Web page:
LABELING REQUIREMENTS Item No label Biohazard label Color container Regulated waste container X or X Reusable contaminated sharps X or X Refrigerator/freezer holding blood/OPIM X or X Blood/blood products released for clinical use X Specimen containers of blood/OPIM X or X or X Specimens shipped from the primary facility to another facility X or X Individual containers of blood/OPIM placed in a labeled container during storage, transport, shipment or disposal X Contaminated equipment needing service or shipping X Contaminated laundry X or X
- REGULATED MEDICAL WASTE
Disposal of all infectious waste shall be in accordance with Federal, State, and local regulations. Regulated medical waste containers must bear a required label or color-coding. Refer to the Regulated Medical Waste Protocol within the Infection Prevention Manual.
- COMPLIANCE MONITORING:
The Safety Officer and/or responsible individuals for the Infection Prevention and Control Program should assess the program by assessing data, interviewing staff, and observing practices during routine rounds. When monitoring reveals repeated failures to follow recommended practices after additional supplies, education and/or training, and counseling has been provided disciplinary action may be necessary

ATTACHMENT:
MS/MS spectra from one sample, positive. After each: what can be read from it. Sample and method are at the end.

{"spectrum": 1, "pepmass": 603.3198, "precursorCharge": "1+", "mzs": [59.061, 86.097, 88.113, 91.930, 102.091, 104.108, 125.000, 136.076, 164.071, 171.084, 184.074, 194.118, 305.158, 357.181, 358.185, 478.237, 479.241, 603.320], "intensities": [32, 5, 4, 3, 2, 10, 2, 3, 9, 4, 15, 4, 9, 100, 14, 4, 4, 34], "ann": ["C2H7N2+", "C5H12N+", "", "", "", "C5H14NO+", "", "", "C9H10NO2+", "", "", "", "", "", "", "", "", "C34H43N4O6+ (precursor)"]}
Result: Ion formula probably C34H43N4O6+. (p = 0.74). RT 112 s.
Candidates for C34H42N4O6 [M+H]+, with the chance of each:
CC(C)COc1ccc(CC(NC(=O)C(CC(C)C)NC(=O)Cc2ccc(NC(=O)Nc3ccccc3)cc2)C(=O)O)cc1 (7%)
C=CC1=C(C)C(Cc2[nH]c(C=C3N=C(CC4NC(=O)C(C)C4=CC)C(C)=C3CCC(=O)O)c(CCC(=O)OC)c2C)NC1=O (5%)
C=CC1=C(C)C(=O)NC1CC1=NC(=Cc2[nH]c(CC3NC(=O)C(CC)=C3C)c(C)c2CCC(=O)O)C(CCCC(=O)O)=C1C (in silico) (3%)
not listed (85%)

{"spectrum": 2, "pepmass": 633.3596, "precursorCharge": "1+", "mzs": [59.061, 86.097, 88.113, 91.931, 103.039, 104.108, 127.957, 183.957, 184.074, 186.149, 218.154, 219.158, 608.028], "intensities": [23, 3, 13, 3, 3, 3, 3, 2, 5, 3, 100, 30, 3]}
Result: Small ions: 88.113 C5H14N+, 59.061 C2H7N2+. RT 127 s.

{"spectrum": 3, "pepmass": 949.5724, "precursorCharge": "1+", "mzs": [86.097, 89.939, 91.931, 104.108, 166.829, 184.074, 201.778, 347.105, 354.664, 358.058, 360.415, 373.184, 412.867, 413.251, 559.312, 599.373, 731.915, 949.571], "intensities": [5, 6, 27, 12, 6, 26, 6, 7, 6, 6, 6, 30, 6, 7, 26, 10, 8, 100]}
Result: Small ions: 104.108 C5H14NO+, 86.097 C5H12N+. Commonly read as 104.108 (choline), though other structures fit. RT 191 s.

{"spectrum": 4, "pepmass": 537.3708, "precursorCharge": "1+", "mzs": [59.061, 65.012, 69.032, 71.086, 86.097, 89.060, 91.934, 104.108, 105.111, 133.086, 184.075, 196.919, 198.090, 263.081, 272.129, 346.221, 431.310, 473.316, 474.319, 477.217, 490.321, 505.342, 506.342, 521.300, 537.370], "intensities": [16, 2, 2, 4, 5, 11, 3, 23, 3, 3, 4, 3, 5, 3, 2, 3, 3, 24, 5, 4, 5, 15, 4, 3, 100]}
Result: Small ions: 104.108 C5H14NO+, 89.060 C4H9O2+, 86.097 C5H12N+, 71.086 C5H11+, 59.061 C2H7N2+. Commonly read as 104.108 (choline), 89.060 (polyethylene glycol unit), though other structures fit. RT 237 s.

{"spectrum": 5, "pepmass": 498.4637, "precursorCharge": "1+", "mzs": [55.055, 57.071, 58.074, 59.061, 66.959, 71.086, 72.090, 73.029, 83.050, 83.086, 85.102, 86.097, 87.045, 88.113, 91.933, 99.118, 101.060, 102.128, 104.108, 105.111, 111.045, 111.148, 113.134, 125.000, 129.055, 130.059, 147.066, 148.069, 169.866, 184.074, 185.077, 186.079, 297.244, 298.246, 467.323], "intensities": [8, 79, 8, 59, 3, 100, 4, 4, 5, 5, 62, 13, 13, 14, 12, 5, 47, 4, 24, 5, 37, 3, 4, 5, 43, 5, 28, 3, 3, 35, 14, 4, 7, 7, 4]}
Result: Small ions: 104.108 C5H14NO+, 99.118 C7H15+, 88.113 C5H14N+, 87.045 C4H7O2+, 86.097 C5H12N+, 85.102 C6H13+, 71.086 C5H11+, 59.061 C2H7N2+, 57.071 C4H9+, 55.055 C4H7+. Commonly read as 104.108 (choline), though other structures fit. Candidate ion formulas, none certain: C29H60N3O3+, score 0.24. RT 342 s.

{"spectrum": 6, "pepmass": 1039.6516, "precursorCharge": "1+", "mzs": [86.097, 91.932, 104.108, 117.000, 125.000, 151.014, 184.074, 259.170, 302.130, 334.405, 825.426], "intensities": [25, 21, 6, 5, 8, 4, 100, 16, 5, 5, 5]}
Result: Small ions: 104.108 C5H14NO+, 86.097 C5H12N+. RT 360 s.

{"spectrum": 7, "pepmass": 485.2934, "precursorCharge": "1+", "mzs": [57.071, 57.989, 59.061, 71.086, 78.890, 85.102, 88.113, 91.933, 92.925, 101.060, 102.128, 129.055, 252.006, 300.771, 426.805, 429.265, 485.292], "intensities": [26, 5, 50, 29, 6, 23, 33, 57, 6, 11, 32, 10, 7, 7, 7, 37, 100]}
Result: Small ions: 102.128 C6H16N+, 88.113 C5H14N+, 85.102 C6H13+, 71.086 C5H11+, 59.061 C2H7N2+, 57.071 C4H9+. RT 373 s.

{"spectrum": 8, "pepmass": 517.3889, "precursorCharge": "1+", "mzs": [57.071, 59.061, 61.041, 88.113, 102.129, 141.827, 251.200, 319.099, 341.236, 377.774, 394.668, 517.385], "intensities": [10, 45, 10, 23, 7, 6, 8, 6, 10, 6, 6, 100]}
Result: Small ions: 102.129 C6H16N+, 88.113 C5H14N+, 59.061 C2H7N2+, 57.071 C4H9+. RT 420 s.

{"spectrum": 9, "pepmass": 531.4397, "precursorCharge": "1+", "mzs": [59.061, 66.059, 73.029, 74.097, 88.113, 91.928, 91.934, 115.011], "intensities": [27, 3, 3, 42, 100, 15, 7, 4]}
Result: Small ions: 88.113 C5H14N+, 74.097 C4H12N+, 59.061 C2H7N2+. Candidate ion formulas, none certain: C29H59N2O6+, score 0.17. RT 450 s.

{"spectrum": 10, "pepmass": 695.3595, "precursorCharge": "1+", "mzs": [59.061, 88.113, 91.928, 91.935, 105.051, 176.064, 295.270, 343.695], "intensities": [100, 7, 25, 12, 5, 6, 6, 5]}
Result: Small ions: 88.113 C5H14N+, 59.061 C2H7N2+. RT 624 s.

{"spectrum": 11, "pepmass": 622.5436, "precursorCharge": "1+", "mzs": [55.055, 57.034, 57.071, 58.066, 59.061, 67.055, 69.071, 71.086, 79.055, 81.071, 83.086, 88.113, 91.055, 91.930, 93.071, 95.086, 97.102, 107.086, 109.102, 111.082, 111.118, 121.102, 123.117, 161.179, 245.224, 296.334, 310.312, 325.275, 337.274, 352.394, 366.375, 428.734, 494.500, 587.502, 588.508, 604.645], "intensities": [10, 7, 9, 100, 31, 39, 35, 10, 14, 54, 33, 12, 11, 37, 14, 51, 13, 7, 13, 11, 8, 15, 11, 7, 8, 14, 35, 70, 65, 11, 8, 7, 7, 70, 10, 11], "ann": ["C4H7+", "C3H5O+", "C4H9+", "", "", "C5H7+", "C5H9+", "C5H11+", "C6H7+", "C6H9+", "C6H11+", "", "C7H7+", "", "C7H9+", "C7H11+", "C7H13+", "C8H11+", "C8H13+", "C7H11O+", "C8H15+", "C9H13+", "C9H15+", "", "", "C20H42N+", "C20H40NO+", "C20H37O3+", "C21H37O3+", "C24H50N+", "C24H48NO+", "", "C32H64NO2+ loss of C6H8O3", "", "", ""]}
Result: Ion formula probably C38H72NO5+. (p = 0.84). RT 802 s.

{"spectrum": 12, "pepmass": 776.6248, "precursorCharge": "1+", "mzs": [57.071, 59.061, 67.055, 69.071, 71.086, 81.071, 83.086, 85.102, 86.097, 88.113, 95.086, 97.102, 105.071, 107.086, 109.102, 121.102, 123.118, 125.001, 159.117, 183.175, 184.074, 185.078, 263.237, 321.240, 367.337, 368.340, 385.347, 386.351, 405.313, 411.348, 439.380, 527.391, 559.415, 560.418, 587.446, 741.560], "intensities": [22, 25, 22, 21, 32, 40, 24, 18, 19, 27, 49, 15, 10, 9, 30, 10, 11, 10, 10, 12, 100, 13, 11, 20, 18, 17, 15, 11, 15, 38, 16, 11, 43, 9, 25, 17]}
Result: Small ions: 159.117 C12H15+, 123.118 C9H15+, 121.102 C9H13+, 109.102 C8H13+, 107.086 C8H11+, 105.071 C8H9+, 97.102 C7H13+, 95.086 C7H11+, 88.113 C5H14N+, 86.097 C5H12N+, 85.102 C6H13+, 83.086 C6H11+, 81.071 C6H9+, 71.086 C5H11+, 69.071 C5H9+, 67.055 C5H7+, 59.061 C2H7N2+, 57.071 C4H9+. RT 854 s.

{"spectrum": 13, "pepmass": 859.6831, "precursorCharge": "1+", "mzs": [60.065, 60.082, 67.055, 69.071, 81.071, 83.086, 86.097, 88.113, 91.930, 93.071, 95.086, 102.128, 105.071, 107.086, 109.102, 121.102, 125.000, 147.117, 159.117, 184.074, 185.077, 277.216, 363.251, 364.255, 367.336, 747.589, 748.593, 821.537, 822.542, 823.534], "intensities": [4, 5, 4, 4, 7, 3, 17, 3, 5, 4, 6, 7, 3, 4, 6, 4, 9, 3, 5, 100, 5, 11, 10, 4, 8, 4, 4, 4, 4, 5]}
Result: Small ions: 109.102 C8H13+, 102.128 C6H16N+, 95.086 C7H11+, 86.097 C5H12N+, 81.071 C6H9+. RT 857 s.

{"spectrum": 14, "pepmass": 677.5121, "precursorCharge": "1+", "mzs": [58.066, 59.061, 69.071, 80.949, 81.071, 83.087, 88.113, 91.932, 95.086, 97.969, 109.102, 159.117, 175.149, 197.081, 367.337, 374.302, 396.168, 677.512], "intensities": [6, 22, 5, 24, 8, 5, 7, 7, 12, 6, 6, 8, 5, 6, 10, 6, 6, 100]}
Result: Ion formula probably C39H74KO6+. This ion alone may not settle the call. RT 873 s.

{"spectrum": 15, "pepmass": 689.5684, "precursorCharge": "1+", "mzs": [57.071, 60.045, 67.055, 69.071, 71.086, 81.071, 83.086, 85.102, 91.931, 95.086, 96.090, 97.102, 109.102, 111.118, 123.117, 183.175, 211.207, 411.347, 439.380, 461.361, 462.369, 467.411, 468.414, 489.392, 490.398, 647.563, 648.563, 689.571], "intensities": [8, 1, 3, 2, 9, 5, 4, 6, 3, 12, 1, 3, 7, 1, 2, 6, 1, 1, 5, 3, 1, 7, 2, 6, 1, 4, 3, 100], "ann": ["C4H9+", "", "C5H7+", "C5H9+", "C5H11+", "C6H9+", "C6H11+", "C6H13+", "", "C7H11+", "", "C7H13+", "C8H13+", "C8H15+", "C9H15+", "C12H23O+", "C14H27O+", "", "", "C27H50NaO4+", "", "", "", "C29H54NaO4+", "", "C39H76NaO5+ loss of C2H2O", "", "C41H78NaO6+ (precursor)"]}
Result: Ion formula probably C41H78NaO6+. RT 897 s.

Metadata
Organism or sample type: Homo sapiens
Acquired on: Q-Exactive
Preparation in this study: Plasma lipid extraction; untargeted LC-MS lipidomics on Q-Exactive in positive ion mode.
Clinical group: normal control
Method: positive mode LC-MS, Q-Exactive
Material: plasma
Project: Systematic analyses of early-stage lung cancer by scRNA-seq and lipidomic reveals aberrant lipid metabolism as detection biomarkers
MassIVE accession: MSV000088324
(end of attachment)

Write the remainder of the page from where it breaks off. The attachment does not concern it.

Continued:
POTENTAL EXPOSURE ACCORDING TO JOB CLASSIFICATION (Personnel in the following Departments)
INDIVIDUALS BY JOB TITLE WITH NO EXPOSURE TO BLOOD OR BODY FLUID
TASK AND PRECAUTIONS (PPE)
|Autopsy||gloves, gown, mask, and goggles|
|Bronchoscopy||gloves, other PPE as indicated|
|Device insertion & removal, i.e. central line, etc.||gloves, other PPE as indicated|
|Cannulation and decannulation:|
|a catheter or sheath from an artery/vein||gloves, other PPE as indicated|
|blood and other potentially infectious material||gloves|
|regulated medical waste||gloves|
|specimens prior to being placed in a bag||gloves|
|blood spills||gloves, other PPE as indicated|
|equipment||gloves (task specific gown, mask & goggles)|
|scopes||gloves, gown, mask, goggles or gloves|
|Dental/denture care/oral care - bedside||gloves, other PPE as indicated|
|Dialysis||gloves, other PPE as indicated|
|enema/harris flush||gloves, other PPE as indicated|
|endoscopy, sigmoidoscopy flexible and rigid||gloves, other PPE as indicated|
|intubation||gloves, other PPE as indicated|
|irrigation of urethral catheter, minor wound, etc.||gloves, other PPE as indicated|
|myelogram/venogram||gloves, other PPE as indicated|
|Percutaneous drainage, i.e. abcess||gloves, other PPE as indicated|
|suctioning/tracheostomy care||gloves, other PPE as indicated|
|surgical procedures||Refer to Peri-Operative protocol|
|post mortem care||gloves, other PPE as indicated|
|Specimen collection and handling||gloves, other PPE as indicated|
SHARP SAFETY DEVICES
|ITEM DESCRIPTION||PURPOSE OF DEVICE|
|Adapter - Luer (BD Diagnostics Co)||For connection to butterfly needles & holder; allows collection of multiple samples of blood|
|Adapter - Prepierced Resealable Male Adapter Plug(LifeShield) No sharp||Luer-loks to MicroClave for administration of medication in syringes with needles attached|